Barnea, Anat

2009-04-08

137

Bridging animal and human models of exercise-induced brain plasticity.  

PubMed

Significant progress has been made in understanding the neurobiological mechanisms through which exercise protects and restores the brain. In this feature review, we integrate animal and human research, examining physical activity effects across multiple levels of description (neurons up to inter-regional pathways). We evaluate the influence of exercise on hippocampal structure and function, addressing common themes such as spatial memory and pattern separation, brain structure and plasticity, neurotrophic factors, and vasculature. Areas of research focused more within species, such as hippocampal neurogenesis in rodents, also provide crucial insight into the protective role of physical activity. Overall, converging evidence suggests exercise benefits brain function and cognition across the mammalian lifespan, which may translate into reduced risk for Alzheimer's disease (AD) in humans. PMID:24029446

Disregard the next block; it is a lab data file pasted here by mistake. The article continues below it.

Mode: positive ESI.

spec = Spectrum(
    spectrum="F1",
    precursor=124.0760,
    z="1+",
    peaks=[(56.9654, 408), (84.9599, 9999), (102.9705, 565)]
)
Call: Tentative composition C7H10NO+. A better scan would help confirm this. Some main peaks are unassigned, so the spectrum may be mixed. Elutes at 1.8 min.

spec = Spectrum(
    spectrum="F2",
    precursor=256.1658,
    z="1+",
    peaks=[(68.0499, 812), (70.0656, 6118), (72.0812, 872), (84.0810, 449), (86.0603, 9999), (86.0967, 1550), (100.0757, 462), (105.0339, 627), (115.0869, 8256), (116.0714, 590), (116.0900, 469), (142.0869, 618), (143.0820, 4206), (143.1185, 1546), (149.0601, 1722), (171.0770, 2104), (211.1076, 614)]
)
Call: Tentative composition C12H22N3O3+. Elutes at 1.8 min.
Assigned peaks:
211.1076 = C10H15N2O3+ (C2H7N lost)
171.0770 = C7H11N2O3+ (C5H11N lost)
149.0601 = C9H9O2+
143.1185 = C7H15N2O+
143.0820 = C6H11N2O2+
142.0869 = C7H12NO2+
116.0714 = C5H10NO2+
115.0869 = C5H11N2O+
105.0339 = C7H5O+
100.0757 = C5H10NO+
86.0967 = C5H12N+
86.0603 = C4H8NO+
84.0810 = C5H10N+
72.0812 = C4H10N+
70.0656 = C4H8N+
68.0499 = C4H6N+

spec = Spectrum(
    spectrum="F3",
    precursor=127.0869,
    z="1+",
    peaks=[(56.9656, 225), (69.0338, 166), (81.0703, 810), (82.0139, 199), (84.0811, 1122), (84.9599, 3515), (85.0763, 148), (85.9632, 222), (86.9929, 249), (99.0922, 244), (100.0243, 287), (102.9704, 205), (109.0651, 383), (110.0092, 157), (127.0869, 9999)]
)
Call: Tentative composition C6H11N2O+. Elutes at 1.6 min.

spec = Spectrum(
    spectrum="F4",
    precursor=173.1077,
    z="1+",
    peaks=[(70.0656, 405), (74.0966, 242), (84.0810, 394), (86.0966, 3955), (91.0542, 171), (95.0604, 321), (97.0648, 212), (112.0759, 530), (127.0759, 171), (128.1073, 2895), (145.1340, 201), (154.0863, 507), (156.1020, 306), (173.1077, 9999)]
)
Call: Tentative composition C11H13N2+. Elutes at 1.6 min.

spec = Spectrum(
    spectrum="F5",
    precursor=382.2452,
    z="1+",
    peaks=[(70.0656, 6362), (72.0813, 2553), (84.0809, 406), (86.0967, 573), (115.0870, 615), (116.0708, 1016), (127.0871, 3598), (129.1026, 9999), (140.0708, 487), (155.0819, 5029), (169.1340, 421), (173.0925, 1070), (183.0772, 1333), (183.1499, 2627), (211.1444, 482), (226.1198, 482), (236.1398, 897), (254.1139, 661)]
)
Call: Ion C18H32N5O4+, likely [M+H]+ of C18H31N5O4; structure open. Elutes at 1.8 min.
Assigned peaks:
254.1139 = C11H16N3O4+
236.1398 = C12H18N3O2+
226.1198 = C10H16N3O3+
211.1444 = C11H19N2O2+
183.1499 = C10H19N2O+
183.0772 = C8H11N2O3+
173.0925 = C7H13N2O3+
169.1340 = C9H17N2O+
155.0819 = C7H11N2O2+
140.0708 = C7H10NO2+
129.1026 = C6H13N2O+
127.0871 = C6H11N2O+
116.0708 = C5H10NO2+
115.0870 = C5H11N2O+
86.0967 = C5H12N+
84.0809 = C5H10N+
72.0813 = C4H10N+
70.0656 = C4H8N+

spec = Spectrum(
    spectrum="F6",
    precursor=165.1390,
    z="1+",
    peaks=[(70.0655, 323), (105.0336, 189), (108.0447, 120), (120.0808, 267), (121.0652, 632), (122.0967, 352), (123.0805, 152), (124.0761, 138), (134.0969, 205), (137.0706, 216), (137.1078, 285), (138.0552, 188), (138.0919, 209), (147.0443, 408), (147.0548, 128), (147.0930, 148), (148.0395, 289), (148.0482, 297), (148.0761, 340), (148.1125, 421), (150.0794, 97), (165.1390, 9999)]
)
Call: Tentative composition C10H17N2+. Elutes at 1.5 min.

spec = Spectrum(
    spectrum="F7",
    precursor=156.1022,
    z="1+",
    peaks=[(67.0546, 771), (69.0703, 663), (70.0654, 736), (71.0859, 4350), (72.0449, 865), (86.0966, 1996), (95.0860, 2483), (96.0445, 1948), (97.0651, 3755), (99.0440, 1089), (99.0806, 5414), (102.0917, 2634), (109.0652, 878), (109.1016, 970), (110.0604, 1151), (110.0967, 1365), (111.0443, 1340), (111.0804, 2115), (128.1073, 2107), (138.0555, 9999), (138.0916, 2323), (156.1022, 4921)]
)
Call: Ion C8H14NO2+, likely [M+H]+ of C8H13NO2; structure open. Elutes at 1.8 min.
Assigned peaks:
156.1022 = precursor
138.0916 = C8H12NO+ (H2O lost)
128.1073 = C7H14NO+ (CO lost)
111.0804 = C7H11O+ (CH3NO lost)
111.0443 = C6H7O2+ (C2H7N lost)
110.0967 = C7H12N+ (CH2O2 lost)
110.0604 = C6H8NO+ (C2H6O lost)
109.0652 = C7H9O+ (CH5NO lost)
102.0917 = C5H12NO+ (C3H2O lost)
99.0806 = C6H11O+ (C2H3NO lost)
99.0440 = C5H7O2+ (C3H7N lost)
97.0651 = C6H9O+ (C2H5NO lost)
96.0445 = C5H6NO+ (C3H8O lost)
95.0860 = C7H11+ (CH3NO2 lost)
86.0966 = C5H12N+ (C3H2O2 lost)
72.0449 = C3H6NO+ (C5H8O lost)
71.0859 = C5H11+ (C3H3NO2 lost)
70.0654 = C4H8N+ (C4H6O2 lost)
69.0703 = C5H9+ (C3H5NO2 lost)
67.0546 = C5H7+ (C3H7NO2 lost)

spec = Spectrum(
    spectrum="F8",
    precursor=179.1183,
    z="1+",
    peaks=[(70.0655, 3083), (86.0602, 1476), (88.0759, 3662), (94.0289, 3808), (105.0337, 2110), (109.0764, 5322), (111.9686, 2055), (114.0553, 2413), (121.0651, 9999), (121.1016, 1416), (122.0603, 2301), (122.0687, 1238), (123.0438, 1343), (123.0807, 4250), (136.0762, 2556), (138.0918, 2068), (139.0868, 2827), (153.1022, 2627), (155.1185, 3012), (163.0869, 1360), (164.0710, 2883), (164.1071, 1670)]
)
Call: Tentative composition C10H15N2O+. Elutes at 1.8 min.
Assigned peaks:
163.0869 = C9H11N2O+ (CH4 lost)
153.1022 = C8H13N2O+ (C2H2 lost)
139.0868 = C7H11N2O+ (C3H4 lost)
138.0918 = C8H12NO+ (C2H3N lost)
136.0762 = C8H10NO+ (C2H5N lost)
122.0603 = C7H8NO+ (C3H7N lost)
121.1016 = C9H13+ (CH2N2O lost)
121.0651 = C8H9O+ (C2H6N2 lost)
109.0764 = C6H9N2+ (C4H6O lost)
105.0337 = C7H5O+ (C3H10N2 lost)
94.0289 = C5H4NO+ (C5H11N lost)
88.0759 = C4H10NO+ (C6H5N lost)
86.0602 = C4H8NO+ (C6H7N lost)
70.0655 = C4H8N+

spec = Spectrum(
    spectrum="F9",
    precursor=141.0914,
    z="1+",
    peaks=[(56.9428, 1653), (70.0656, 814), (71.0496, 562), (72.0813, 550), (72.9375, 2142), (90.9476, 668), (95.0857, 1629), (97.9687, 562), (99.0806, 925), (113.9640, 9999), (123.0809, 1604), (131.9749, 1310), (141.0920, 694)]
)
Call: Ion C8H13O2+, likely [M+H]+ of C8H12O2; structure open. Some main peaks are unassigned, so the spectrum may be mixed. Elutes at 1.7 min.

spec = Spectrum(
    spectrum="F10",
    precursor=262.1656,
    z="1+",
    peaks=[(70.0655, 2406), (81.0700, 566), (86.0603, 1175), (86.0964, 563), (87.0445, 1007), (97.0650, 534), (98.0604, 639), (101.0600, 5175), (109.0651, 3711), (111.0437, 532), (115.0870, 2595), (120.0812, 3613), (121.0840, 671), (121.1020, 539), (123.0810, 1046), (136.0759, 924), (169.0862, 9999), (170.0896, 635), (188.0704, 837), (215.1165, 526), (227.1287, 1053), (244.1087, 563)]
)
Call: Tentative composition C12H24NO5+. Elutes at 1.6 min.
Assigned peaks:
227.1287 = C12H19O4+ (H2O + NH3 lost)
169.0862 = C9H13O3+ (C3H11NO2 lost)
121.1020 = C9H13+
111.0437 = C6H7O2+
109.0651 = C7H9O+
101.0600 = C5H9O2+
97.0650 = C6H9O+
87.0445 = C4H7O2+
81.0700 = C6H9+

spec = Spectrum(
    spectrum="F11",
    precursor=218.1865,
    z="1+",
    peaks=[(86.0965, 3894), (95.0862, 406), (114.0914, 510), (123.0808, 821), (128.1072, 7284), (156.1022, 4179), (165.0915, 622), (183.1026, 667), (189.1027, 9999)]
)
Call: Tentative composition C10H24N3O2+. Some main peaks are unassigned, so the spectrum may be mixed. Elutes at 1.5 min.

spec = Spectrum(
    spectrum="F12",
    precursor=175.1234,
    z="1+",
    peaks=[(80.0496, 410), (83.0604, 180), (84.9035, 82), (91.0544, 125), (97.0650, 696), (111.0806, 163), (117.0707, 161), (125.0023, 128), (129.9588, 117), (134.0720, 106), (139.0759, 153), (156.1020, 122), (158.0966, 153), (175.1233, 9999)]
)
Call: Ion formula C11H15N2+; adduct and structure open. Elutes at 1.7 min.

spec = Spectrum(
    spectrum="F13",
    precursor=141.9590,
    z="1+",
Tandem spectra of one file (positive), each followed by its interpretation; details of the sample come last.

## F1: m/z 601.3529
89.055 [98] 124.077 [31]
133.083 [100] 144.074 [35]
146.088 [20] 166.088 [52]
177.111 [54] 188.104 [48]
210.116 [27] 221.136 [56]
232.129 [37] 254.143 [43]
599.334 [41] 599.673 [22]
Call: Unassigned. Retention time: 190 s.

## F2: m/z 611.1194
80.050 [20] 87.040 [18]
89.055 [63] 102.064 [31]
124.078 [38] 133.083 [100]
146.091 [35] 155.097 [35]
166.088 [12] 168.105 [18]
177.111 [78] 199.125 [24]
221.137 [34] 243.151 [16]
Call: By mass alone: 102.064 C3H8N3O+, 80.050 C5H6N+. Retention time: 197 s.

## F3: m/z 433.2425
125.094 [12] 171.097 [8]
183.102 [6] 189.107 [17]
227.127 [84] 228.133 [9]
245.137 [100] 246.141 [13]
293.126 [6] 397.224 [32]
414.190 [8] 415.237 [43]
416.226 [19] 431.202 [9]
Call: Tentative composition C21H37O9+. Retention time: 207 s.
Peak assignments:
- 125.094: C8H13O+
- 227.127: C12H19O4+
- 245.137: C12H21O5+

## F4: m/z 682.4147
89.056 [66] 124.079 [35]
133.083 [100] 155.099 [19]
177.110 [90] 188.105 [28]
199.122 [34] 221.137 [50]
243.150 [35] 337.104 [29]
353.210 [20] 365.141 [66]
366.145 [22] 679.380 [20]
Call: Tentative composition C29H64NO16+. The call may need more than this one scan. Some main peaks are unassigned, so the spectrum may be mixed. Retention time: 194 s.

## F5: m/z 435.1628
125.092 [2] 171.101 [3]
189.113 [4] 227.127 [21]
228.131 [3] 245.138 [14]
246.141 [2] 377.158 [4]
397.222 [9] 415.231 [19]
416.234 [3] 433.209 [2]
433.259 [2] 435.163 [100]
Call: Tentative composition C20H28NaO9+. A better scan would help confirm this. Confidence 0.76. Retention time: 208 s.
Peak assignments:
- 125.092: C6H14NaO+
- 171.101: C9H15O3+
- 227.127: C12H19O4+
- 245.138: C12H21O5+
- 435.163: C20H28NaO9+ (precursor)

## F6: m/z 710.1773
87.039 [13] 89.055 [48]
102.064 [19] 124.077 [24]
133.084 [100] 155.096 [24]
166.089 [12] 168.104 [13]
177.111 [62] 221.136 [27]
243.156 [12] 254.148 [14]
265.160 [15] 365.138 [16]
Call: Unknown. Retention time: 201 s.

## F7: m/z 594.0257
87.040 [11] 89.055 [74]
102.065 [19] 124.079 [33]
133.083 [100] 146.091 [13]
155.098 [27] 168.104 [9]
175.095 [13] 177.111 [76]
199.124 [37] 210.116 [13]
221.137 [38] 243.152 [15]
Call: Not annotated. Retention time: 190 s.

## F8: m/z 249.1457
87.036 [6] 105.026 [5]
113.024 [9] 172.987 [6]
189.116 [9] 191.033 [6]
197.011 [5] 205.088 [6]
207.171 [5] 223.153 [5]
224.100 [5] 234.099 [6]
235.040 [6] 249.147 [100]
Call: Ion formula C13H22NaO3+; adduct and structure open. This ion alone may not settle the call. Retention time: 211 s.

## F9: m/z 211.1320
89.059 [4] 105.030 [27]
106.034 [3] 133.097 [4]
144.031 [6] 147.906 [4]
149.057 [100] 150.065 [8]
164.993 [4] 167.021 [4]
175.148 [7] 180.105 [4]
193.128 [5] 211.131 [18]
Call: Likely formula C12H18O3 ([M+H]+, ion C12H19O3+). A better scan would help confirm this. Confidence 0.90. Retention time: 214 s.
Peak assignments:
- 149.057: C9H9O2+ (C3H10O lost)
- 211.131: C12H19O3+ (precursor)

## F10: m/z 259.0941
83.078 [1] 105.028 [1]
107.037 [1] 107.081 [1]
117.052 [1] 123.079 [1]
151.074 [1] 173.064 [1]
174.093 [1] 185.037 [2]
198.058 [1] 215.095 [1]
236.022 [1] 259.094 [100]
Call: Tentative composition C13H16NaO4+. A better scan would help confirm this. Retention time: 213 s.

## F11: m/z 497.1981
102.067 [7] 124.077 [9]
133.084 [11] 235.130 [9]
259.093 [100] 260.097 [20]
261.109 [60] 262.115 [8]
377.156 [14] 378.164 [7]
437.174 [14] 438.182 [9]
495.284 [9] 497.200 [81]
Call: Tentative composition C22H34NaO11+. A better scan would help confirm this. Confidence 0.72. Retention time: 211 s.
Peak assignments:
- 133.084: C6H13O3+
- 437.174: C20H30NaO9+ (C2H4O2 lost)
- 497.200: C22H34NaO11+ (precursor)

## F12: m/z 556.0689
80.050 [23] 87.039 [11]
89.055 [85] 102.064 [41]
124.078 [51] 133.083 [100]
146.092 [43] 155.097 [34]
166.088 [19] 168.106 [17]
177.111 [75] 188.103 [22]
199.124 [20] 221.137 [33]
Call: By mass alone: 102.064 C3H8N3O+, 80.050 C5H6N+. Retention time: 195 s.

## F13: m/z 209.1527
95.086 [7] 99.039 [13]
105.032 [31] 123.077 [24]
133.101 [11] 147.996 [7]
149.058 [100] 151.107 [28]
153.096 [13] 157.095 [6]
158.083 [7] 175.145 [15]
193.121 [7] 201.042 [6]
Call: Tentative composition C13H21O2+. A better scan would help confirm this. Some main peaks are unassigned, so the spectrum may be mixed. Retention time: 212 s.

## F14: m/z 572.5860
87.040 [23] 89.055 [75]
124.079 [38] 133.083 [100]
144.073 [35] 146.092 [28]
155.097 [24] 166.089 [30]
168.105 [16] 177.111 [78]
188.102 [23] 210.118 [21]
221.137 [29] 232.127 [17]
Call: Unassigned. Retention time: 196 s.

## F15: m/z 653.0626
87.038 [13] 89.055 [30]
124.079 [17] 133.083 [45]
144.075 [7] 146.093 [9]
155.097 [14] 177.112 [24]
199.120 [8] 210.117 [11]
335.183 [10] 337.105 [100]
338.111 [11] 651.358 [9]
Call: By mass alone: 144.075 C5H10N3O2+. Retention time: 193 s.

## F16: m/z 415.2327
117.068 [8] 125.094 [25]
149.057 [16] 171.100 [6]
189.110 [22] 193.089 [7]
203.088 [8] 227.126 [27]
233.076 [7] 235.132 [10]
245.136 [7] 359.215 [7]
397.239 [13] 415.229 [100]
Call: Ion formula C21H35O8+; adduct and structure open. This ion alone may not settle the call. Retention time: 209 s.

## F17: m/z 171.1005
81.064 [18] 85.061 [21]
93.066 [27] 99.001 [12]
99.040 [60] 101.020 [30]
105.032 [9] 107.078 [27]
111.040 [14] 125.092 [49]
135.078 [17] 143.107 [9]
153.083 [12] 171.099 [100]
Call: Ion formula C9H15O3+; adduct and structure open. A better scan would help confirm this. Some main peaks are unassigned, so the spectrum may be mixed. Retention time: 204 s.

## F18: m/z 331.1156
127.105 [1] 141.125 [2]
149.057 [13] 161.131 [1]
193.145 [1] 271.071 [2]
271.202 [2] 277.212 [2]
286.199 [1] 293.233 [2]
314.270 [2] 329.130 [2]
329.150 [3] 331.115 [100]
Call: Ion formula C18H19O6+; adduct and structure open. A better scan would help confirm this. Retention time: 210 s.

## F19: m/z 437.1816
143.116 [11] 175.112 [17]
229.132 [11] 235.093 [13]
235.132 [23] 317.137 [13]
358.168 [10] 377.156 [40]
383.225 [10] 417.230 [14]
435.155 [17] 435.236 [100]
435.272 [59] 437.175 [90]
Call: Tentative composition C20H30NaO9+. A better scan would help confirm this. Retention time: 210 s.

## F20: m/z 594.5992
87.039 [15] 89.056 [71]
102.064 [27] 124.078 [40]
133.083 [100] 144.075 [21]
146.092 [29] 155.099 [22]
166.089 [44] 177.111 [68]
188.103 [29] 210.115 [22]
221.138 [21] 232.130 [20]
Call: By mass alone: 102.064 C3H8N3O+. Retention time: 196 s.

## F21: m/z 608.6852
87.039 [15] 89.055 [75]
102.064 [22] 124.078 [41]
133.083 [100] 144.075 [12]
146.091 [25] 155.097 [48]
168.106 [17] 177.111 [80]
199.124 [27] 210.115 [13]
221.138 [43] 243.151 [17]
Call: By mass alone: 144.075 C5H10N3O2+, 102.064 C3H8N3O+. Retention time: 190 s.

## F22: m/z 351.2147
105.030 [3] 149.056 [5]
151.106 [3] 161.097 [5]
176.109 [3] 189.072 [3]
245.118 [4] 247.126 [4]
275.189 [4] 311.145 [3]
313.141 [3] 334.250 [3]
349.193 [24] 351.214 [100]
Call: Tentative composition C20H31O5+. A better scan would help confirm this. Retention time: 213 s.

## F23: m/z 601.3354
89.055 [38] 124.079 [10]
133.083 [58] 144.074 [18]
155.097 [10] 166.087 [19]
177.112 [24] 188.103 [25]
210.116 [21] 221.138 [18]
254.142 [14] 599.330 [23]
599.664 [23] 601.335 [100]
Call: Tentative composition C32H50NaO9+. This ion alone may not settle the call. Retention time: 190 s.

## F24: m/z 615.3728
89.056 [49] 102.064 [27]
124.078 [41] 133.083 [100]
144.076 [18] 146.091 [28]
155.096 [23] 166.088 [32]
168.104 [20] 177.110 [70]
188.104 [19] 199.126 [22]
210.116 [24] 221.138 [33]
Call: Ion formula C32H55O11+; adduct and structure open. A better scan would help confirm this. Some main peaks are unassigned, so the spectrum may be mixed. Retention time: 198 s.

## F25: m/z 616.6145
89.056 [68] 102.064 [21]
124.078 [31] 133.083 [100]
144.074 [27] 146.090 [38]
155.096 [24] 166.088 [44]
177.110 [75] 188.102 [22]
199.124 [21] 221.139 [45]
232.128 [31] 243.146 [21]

Voss, Michelle W; Vivar, Carmen; Kramer, Arthur F; van Praag, Henriette

2013-09-09

138

Adult neurogenesis and functional plasticity in neuronal circuits  

Microsoft Academic Search

The adult brain is a plastic place. To ensure that the mature nervous system's control of behaviour is flexible in the face of a varying environment, morphological and physiological changes are possible at many levels, including that of the entire cell. In two areas of the adult brain — the olfactory bulb and the dentate gyrus — new neurons are

Mariana Alonso; Matthew S. Grubb; Pierre-Marie Lledo

2006-01-01

139

Chondroitin sulphate proteoglycans: key modulators of spinal cord and brain plasticity.  

PubMed